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Governor General wants to help both sides in statue debate understand each other

WINNIPEG — People on both sides of the debate over the destruction of statues linked to colonization can come together and learn to respect each other, Gov. Gen. Mary Simon said Wednesday.
Gov. Gen. Mary Simon talks to media at the Manitoba Legislature in Winnipeg on Wednesday, June 7, 2023. THE CANADIAN PRESS/John Woods

WINNIPEG — People on both sides of the debate over the destruction of statues linked to colonization can come together and learn to respect each other, Gov. Gen. Mary Simon said Wednesday.

Simon held meetings at the Manitoba legislature, including a half-hour get-together with Premier Heather Stefanson and an hour-long meeting with Indigenous leaders.

Reporters asked Simon about statues of Queen Elizabeth and Queen Victoria on the legislature grounds that were hauled down and damaged two years ago in a protest over the deaths of children at residential schools. She said her office is apolitical but can help people understand each other.

"I have the convening power to be able to bring people together to discuss these things," said Simon, Canada's first Indigenous governor general.

"It's not just about the statues, but about the long-term effects that colonization has had on Indigenous people. I think it's an issue that needs a lot of discussion between different authorities, different people. And for me to be part of that, I'm in it to try and ensure that everybody understands each other."

The Queen Victoria statue had its head removed and was damaged beyond repair. The Queen Elizabeth statue suffered less damage, underwent a series of repairs and was reinstalled last week.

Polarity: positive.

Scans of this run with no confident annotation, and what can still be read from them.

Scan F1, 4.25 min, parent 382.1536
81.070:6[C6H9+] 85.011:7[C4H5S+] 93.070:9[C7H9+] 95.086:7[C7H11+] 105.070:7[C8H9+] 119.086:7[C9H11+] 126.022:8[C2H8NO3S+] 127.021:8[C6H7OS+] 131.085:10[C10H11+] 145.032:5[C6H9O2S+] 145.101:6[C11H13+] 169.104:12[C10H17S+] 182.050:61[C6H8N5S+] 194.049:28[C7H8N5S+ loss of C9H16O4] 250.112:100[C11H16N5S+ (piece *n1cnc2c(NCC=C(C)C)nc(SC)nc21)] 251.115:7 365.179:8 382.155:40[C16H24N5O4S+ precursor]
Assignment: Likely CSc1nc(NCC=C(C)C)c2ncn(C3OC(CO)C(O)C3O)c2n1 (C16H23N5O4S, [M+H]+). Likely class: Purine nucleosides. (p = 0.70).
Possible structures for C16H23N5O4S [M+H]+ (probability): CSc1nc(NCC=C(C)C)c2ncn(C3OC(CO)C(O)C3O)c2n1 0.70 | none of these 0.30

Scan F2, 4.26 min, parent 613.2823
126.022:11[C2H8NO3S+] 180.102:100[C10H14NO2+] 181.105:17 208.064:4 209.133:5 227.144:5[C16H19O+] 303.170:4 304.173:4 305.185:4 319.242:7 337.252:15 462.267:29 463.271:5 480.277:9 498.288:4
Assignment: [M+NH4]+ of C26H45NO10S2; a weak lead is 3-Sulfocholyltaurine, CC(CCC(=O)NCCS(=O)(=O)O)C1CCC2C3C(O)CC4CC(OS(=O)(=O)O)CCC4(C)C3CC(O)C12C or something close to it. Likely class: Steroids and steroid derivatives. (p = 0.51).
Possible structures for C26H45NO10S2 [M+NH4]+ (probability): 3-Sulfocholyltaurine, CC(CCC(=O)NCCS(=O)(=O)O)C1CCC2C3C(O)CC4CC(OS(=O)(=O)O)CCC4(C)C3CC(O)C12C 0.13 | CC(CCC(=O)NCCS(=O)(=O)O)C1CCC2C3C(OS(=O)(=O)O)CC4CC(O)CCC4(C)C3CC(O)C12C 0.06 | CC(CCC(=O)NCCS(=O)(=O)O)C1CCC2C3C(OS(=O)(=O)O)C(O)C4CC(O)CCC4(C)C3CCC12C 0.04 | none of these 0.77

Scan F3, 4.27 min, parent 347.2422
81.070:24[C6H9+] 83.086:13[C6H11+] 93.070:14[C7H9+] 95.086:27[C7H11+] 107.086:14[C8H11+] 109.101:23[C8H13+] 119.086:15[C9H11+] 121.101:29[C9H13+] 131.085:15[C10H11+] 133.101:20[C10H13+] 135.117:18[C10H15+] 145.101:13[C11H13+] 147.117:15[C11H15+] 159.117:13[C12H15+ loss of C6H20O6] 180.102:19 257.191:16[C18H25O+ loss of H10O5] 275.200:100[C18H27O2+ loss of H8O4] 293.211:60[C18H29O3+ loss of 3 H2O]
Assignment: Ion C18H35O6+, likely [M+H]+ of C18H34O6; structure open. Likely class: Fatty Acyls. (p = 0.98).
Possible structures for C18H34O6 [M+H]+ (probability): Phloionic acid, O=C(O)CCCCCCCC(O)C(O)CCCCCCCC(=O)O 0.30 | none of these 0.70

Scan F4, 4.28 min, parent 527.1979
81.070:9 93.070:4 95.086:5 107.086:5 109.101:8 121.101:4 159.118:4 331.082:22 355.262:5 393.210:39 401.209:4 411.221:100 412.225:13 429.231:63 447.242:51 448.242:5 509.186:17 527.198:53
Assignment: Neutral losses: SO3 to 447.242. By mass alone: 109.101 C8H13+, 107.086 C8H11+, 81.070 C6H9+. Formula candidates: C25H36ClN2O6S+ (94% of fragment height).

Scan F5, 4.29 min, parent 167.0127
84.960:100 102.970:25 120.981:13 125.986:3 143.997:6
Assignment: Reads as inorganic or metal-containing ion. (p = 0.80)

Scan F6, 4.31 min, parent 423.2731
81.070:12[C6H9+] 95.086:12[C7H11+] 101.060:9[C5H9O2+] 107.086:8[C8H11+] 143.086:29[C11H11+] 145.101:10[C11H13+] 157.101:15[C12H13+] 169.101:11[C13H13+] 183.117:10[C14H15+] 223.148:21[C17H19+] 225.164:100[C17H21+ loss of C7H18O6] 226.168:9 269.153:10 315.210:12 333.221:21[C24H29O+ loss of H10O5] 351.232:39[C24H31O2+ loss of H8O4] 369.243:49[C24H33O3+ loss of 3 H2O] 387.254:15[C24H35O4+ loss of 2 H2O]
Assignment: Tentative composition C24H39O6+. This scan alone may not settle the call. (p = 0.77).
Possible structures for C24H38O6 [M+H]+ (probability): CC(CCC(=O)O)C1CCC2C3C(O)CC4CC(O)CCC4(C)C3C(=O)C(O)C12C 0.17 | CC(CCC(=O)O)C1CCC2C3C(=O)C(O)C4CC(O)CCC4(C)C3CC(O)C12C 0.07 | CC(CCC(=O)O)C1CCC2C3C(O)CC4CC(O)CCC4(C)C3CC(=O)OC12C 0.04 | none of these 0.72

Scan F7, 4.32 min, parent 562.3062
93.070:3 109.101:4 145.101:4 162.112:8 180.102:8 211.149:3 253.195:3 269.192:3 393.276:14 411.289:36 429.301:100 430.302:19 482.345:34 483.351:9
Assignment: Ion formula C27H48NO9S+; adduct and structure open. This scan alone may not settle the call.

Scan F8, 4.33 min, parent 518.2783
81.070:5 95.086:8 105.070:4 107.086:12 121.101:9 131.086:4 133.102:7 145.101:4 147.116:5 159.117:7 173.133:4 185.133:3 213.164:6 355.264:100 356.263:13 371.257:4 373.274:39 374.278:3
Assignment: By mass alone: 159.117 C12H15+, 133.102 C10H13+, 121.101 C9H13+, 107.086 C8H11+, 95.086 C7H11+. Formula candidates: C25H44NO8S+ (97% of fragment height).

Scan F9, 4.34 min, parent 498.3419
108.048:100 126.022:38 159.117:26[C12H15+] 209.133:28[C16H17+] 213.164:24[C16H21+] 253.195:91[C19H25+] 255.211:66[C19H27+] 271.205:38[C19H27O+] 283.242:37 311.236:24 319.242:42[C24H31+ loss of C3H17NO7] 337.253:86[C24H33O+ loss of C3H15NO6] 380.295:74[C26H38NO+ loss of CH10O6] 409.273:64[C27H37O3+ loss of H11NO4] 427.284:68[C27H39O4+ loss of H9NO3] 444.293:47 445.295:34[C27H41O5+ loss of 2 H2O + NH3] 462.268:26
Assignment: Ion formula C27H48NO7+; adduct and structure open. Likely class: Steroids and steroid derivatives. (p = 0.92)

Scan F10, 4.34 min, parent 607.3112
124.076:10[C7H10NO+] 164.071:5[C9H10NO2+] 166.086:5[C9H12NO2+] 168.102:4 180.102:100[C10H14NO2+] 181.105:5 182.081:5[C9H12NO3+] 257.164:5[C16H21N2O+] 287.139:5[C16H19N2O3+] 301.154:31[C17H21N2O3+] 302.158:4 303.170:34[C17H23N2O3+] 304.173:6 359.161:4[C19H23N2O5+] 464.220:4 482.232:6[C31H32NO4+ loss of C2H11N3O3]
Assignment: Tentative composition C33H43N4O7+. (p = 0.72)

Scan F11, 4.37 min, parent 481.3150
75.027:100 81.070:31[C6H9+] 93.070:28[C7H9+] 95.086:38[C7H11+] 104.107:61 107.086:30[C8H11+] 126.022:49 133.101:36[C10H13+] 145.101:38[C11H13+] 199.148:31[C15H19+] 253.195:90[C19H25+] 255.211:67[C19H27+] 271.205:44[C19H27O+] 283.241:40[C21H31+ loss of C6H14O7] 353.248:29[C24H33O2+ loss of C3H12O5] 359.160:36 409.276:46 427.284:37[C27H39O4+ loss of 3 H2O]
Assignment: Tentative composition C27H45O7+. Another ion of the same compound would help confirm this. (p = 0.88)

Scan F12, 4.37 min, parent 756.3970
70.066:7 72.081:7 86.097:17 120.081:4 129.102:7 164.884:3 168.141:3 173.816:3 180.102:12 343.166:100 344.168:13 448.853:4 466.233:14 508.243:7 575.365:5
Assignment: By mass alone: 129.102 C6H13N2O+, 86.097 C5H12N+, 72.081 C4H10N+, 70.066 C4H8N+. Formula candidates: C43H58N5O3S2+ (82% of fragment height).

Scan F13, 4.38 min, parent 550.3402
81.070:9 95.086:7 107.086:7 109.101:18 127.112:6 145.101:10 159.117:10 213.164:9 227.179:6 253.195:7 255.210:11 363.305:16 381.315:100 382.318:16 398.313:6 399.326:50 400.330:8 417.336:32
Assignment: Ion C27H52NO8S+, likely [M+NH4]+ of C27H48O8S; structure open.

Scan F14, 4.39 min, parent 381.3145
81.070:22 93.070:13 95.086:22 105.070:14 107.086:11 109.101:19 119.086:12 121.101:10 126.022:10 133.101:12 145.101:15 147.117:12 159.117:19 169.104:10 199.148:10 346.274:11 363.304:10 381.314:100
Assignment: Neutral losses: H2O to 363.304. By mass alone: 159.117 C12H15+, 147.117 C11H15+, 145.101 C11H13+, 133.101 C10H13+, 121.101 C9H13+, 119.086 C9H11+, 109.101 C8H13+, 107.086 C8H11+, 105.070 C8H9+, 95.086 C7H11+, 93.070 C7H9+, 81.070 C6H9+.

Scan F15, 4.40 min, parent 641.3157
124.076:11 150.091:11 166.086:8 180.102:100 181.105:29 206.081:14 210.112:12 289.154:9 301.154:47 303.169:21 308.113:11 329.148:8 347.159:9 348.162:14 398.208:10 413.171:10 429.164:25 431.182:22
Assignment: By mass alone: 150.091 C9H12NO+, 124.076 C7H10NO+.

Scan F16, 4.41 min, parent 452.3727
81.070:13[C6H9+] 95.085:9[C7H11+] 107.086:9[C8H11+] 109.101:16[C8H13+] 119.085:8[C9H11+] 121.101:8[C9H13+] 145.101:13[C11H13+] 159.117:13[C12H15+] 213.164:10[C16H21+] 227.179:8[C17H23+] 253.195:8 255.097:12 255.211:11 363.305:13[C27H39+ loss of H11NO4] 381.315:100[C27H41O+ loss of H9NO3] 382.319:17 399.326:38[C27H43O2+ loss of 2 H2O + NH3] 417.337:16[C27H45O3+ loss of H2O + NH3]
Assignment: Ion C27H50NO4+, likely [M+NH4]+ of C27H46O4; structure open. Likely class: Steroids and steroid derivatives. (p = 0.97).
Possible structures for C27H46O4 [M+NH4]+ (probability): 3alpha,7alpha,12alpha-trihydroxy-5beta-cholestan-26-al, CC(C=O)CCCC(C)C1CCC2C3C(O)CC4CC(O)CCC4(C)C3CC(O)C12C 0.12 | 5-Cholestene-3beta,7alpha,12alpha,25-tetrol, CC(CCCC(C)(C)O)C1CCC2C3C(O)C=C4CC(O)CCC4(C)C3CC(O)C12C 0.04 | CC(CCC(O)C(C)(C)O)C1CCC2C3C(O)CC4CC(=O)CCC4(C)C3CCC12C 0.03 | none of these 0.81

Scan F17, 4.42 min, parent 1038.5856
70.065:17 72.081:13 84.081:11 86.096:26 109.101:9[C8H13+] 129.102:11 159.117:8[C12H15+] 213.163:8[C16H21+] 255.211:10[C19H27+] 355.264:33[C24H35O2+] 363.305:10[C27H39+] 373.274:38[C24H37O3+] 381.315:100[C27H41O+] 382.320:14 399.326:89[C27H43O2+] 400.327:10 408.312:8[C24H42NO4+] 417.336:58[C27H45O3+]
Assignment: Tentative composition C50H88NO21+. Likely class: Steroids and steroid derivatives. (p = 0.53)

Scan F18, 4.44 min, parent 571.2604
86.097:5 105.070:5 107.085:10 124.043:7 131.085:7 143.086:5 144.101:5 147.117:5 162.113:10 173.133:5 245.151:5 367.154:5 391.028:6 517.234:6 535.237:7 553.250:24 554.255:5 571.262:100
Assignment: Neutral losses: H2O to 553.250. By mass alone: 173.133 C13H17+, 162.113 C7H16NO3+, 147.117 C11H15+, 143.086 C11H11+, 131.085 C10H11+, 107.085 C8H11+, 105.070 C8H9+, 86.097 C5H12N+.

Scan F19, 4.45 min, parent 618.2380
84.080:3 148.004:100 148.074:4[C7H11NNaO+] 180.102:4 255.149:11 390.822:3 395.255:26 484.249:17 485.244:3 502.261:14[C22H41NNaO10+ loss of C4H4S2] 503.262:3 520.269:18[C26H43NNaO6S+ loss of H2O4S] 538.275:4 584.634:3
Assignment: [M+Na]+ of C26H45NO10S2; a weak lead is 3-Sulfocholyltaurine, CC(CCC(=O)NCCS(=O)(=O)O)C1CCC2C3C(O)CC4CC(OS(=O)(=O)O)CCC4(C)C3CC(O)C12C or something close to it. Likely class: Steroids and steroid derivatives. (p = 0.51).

Over the weekend, someone spray-painted the words "colonizer" and "killer" on the statue's base. The graffiti was cleaned up by the next day. Winnipeg police said they are investigating.

Simon said the statues are reminders to some of the history of colonization.

"I think it's really important for Indigenous people to express themselves in whichever form they want, but it's also very important for us to recognize that the effects of colonization and residential schools have had such a devastating impact on the cultures and identity of Indigenous people, that there is frustrations. There's anger," she said. 

"And they will, from time to time, express that anger and the frustrations. For me, as a representative of the King, my role is to help understand what's going on. So in a way, I can't say whether it's right or wrong. "

The Assembly of Manitoba Chiefs criticized the Manitoba government for reinstalling the Queen Elizabeth statue before putting up a planned memorial to Chief Peguis. That statue, which is still in the design phase, is to be the first statue of a First Nations person on the legislature grounds.

"At this time, First Nations citizens are still actively seeking healing from the wounds of colonization and genocide inflicted by residential schools, and … replacing the Queen Elizabeth statue as quickly as this before erecting one that honours the history of First Nations in this province shows a lack of commitment to reconciliation and accountability by this province," Grand Chief Cathy Merrick said in a press release Wednesday.

Grand Chief Jerry Daniels, of the Southern Chiefs' Organization, which represents 34 First Nations communities, said he discussed treaties and land claims in the meeting with Simon.

"The land has been taken from us, and it continues to this day," Daniels told reporters after the meeting.

"There has to be some sort of reconciling of the accounts when it comes to the land."

This report by The Canadian Press was first published June 7, 2023. 

Steve Lambert, The Canadian Press